“We’ve brought Lindsay home. We’ve recovered her. Sadly, she was not recovered as we and her family had hoped and prayed these last nine years,” Scott said at a press conference last year.

Investigators set up a meeting with Melissa a day before the press conference to inform her. She figured it was some kind of update on the case, but had no idea what was coming.

“Opened my door expecting it to be the lead detective and I saw the sheriff and two FBI agents instead, and I could tell by looking at Rick Scott that, oh, this isn’t what I thought it was going to be,” Baum said. “It was obvious that he’d been crying, his eyes were all puffy, and the original FBI person had flown in from Quantico to be there to deliver the news. So, I knew that as soon as I opened the door and saw them, I knew at that moment.”

Until that moment, Baum still strongly believed Lindsay could be found alive. After all, it had happened in other cases like Elizabeth Smart and Jaycee Dugard, so why not Lindsay?

“I can’t say I was shocked, but when he said, you know, we’ve identified Lindsay through DNA, 100 percent, it’s Lindsay, I don’t know, like I was stunned maybe?” Melissa said. “I felt hope leave my body. I really felt it exit my being.”

“The not knowing, there’s nothing worse,” she said. “Every nightmarish, horrific, horrendous nightmare of the worst monster you could ever imagine, that’s what goes through your mind every minute you don’t know,” Baum said. “But I still worry about that … I don’t know what her final hours or days were like. I don’t know, and how do you go through life knowing that one day you had a beautiful 10-year-old child with an incredibly bright future and she was just gone?”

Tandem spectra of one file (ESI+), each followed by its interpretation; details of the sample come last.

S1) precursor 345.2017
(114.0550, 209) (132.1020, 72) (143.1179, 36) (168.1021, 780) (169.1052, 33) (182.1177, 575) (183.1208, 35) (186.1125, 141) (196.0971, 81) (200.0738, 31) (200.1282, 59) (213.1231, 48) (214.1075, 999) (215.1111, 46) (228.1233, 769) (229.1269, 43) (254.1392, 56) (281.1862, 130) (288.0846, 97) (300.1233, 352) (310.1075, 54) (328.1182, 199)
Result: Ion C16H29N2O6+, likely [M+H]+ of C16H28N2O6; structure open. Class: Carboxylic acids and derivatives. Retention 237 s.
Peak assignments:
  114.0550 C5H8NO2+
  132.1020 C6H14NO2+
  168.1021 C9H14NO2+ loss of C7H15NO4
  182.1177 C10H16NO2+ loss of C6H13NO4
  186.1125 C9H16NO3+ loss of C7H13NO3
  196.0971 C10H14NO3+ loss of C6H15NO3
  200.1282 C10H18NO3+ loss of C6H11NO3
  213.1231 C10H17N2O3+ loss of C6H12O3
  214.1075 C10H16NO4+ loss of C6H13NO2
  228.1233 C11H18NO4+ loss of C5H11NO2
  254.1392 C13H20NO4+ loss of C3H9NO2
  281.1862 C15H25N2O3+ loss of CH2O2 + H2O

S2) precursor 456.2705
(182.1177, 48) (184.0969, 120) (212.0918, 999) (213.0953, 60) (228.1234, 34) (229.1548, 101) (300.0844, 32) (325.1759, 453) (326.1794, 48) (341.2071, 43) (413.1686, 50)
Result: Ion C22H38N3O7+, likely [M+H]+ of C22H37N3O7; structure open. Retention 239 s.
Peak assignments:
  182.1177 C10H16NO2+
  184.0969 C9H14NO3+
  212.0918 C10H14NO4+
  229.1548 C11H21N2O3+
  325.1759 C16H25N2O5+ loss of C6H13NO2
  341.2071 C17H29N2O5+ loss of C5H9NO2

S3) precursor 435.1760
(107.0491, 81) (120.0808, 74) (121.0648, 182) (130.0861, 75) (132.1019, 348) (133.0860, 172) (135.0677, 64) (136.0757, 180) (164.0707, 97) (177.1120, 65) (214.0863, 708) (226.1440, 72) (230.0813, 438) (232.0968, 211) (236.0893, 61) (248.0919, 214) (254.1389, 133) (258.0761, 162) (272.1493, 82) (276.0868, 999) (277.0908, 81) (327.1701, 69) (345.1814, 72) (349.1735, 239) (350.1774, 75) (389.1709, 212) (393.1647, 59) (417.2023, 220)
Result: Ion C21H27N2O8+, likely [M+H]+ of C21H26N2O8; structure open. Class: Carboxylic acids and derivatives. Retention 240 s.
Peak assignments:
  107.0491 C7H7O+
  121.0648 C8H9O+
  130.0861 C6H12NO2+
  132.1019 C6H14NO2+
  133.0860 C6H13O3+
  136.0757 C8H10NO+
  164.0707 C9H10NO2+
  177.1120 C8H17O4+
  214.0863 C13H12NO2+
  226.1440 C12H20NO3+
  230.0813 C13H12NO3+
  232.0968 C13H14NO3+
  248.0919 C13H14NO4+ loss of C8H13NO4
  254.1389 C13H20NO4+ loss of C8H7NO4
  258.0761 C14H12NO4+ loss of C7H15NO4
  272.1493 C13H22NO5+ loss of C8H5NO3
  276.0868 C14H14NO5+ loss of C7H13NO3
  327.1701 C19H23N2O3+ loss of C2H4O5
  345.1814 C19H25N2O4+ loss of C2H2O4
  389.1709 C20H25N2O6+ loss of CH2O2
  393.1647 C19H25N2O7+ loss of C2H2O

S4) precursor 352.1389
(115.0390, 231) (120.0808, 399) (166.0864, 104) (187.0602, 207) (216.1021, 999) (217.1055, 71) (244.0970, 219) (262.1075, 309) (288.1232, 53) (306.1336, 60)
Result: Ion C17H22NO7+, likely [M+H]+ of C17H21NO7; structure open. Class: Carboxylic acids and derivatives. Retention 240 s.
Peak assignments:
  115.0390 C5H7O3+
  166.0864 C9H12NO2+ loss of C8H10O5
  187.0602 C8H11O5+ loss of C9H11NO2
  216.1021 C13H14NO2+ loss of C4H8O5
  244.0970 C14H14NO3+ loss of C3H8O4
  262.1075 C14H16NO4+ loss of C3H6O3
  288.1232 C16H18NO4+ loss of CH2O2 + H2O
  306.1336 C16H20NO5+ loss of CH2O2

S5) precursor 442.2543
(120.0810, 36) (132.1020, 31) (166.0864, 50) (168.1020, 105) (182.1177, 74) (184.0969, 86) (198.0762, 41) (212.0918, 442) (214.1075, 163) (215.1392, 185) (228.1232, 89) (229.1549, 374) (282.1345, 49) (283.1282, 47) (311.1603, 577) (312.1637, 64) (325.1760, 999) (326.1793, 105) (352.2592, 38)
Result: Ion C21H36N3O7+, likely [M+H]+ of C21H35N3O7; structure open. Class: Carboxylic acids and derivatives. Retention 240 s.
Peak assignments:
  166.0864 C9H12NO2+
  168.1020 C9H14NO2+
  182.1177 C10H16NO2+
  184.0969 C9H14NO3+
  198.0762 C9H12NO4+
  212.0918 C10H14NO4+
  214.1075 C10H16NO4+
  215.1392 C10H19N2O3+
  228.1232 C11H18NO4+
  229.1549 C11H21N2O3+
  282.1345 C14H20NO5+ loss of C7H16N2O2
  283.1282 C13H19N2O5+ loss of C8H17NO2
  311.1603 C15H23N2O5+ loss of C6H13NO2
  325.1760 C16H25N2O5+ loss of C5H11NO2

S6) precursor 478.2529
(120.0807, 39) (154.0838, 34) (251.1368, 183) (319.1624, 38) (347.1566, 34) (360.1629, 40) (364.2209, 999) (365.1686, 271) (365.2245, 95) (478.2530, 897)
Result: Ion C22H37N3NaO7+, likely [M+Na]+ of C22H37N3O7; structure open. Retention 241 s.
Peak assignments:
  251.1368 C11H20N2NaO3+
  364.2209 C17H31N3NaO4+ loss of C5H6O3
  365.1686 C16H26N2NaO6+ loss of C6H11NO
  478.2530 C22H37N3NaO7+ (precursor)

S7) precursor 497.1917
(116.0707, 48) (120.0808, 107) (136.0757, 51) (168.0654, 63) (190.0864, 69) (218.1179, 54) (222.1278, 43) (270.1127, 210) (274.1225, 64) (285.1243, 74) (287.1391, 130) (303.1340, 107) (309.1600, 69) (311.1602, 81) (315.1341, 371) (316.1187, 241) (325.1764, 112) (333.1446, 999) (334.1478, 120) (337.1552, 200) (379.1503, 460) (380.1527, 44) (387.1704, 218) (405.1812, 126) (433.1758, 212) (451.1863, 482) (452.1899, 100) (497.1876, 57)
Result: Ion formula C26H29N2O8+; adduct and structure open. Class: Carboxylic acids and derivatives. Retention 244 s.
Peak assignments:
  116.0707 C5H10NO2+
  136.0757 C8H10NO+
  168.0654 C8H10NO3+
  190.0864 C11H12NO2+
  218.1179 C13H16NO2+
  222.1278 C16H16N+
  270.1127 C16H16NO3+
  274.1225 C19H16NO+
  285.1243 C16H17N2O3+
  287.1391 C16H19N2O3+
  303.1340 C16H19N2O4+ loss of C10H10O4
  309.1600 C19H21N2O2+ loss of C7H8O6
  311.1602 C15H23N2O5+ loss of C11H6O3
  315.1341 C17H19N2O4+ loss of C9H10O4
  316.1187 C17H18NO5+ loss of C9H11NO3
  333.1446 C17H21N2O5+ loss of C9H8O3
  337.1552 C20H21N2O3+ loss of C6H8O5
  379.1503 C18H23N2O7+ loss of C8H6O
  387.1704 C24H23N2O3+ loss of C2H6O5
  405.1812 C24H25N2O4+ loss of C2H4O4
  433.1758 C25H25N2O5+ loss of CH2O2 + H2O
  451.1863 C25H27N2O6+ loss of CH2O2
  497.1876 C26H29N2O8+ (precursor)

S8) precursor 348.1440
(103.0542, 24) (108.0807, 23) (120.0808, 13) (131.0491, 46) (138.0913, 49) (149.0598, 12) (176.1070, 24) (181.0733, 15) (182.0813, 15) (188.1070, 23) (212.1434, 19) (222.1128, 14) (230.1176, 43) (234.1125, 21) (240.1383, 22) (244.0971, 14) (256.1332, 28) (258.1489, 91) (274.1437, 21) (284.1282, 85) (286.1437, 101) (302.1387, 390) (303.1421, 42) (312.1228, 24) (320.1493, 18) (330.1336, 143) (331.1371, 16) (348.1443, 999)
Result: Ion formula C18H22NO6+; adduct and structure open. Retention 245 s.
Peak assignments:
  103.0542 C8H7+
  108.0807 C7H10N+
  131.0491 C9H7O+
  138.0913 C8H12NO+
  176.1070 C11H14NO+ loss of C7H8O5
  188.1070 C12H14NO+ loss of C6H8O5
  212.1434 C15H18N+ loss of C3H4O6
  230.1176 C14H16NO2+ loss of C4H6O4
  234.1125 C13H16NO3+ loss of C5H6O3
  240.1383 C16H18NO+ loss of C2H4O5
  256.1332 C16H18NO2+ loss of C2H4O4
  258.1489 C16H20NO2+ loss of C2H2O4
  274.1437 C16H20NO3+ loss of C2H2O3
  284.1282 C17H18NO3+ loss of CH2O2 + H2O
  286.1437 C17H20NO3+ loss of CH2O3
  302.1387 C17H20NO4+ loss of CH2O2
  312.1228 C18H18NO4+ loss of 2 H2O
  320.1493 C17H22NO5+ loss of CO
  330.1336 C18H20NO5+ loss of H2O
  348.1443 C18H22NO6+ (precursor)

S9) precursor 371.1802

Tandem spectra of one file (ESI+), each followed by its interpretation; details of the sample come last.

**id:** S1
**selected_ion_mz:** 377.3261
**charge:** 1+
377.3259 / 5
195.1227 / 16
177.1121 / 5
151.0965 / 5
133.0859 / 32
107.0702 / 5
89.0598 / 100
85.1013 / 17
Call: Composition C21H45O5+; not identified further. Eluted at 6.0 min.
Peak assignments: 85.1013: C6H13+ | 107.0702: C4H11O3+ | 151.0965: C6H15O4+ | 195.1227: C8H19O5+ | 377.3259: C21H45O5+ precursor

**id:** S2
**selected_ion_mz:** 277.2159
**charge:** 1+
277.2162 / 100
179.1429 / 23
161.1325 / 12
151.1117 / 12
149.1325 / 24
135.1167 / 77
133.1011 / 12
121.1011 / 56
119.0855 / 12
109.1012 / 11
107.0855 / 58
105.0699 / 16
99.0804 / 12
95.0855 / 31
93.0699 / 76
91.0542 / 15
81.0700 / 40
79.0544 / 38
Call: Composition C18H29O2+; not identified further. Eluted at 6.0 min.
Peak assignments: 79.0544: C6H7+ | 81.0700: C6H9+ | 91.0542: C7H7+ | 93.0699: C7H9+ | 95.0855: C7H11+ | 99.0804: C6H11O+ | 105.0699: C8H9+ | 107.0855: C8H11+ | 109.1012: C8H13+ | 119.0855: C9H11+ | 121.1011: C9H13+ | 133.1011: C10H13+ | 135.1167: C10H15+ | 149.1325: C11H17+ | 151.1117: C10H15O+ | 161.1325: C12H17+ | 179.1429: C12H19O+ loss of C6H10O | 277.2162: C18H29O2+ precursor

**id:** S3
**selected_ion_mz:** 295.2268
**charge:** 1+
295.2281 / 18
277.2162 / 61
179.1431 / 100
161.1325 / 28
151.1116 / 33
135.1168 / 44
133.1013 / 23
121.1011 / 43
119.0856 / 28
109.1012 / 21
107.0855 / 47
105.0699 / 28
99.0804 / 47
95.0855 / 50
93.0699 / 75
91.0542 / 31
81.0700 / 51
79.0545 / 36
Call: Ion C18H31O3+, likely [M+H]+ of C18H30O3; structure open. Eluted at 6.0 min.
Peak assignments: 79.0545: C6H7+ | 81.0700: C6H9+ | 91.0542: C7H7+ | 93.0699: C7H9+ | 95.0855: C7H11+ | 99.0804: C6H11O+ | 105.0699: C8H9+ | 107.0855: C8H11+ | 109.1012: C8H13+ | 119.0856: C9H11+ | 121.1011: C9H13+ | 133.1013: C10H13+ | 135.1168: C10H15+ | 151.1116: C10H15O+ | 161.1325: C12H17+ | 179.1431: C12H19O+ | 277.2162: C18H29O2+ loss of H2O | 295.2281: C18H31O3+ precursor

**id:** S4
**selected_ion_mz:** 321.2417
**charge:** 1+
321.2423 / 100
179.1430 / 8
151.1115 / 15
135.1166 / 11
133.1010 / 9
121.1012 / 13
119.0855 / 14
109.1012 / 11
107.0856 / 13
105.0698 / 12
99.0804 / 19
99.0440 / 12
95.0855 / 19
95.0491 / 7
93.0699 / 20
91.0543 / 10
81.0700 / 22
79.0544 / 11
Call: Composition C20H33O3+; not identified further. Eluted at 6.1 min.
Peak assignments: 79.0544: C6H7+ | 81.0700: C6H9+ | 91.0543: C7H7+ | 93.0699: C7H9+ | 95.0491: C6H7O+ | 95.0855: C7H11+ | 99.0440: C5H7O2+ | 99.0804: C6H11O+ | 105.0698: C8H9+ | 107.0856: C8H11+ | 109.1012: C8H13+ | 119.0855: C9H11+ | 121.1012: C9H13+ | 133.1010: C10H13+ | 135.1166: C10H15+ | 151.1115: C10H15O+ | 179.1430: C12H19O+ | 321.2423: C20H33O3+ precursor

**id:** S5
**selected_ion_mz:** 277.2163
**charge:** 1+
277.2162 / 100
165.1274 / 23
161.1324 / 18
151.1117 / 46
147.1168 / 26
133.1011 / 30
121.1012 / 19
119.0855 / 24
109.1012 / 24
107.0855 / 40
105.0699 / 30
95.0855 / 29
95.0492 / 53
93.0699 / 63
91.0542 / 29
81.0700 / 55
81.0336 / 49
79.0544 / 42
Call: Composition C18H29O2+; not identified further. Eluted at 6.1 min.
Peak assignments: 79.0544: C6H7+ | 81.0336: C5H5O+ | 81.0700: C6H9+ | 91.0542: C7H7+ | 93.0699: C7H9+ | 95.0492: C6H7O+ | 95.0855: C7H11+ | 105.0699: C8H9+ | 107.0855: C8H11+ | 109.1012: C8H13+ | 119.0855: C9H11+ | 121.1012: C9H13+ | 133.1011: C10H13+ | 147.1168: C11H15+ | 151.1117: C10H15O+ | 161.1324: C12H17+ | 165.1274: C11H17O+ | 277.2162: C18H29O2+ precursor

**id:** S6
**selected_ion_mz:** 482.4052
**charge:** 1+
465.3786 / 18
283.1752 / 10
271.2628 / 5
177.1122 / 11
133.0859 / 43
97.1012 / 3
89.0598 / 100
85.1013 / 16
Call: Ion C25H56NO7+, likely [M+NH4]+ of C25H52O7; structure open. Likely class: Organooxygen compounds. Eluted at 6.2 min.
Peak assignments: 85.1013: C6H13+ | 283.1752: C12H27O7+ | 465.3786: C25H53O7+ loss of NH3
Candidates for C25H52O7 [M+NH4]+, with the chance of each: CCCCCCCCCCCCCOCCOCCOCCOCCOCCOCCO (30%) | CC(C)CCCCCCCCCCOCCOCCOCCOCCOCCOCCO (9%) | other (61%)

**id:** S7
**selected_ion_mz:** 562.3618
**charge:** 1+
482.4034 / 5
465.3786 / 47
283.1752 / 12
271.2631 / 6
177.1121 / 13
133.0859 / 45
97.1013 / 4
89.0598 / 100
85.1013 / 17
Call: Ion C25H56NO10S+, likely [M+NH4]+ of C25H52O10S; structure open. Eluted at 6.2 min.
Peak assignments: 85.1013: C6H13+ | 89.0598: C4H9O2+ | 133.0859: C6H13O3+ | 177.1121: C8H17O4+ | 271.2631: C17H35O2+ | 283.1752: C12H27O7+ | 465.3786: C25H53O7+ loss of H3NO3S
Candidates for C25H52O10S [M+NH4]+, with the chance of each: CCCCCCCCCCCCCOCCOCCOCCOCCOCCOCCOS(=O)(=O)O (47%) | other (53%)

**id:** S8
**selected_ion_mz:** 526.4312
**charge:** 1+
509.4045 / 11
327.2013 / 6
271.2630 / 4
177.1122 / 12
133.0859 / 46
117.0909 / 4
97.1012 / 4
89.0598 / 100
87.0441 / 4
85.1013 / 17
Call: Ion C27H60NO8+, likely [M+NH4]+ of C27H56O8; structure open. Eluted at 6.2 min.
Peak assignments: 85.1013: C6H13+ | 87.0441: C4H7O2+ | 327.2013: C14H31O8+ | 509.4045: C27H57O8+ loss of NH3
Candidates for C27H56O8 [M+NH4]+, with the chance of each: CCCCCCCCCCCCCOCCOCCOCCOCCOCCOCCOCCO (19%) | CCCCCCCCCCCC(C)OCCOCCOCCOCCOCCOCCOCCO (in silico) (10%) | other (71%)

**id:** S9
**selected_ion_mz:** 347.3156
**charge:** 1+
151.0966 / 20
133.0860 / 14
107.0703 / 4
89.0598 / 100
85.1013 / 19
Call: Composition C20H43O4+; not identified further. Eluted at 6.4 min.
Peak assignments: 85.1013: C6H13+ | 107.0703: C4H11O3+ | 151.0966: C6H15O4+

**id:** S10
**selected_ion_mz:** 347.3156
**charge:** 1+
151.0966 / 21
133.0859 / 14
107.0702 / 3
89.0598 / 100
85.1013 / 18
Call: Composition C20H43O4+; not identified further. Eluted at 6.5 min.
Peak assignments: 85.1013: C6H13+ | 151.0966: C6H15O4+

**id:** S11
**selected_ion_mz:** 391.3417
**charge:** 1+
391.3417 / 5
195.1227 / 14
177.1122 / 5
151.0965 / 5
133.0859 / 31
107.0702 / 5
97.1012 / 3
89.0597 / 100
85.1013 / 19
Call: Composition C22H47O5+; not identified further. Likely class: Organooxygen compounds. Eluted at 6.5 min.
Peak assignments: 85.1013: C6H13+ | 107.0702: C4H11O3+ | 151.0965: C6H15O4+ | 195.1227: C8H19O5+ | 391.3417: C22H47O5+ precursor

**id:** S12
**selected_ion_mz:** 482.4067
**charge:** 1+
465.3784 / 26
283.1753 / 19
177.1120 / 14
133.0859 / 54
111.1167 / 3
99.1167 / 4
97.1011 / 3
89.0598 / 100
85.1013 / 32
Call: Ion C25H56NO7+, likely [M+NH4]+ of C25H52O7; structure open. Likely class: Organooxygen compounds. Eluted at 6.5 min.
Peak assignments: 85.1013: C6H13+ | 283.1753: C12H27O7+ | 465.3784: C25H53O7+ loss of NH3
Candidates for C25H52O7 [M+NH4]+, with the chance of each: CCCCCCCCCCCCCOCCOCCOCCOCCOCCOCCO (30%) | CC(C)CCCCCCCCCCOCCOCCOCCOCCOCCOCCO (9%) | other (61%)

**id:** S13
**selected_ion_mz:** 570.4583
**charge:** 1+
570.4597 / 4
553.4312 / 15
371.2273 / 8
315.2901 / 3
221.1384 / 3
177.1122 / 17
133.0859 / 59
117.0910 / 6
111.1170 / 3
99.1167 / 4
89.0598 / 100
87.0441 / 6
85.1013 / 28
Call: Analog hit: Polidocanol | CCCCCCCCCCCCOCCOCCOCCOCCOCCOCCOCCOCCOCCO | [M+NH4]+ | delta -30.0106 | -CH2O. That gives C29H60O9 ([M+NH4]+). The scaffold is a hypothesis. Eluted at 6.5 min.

An open investigation

There’s not much that Grays Harbor County Sheriff’s Detective Sgt. Darrin Wallace can say about the Lindsay Baum case — it remains open. He says they are still getting a steady stream of tips, daily, and stresses this is a very active investigation.

“We call them basically persons of interest,” Wallace said. “You know we’re looking at a lot of different people and that’s about as far as I can go there. We have people we’re looking at and people we’re really interested in and we’re just kind of following through trying to tie it together.”

Baum has a private investigator working the case now, Rose Winquist, and they both strongly believe whoever killed Lindsay is from McCleary. However, they’re also looking for connections to the area near Ellensburg where the remains were found.

“I would like to do another search because I think what potentially could have happened is that Lindsay’s remains may have been carried by water, there was flooding [in that area where the remains were found],” Winquist said.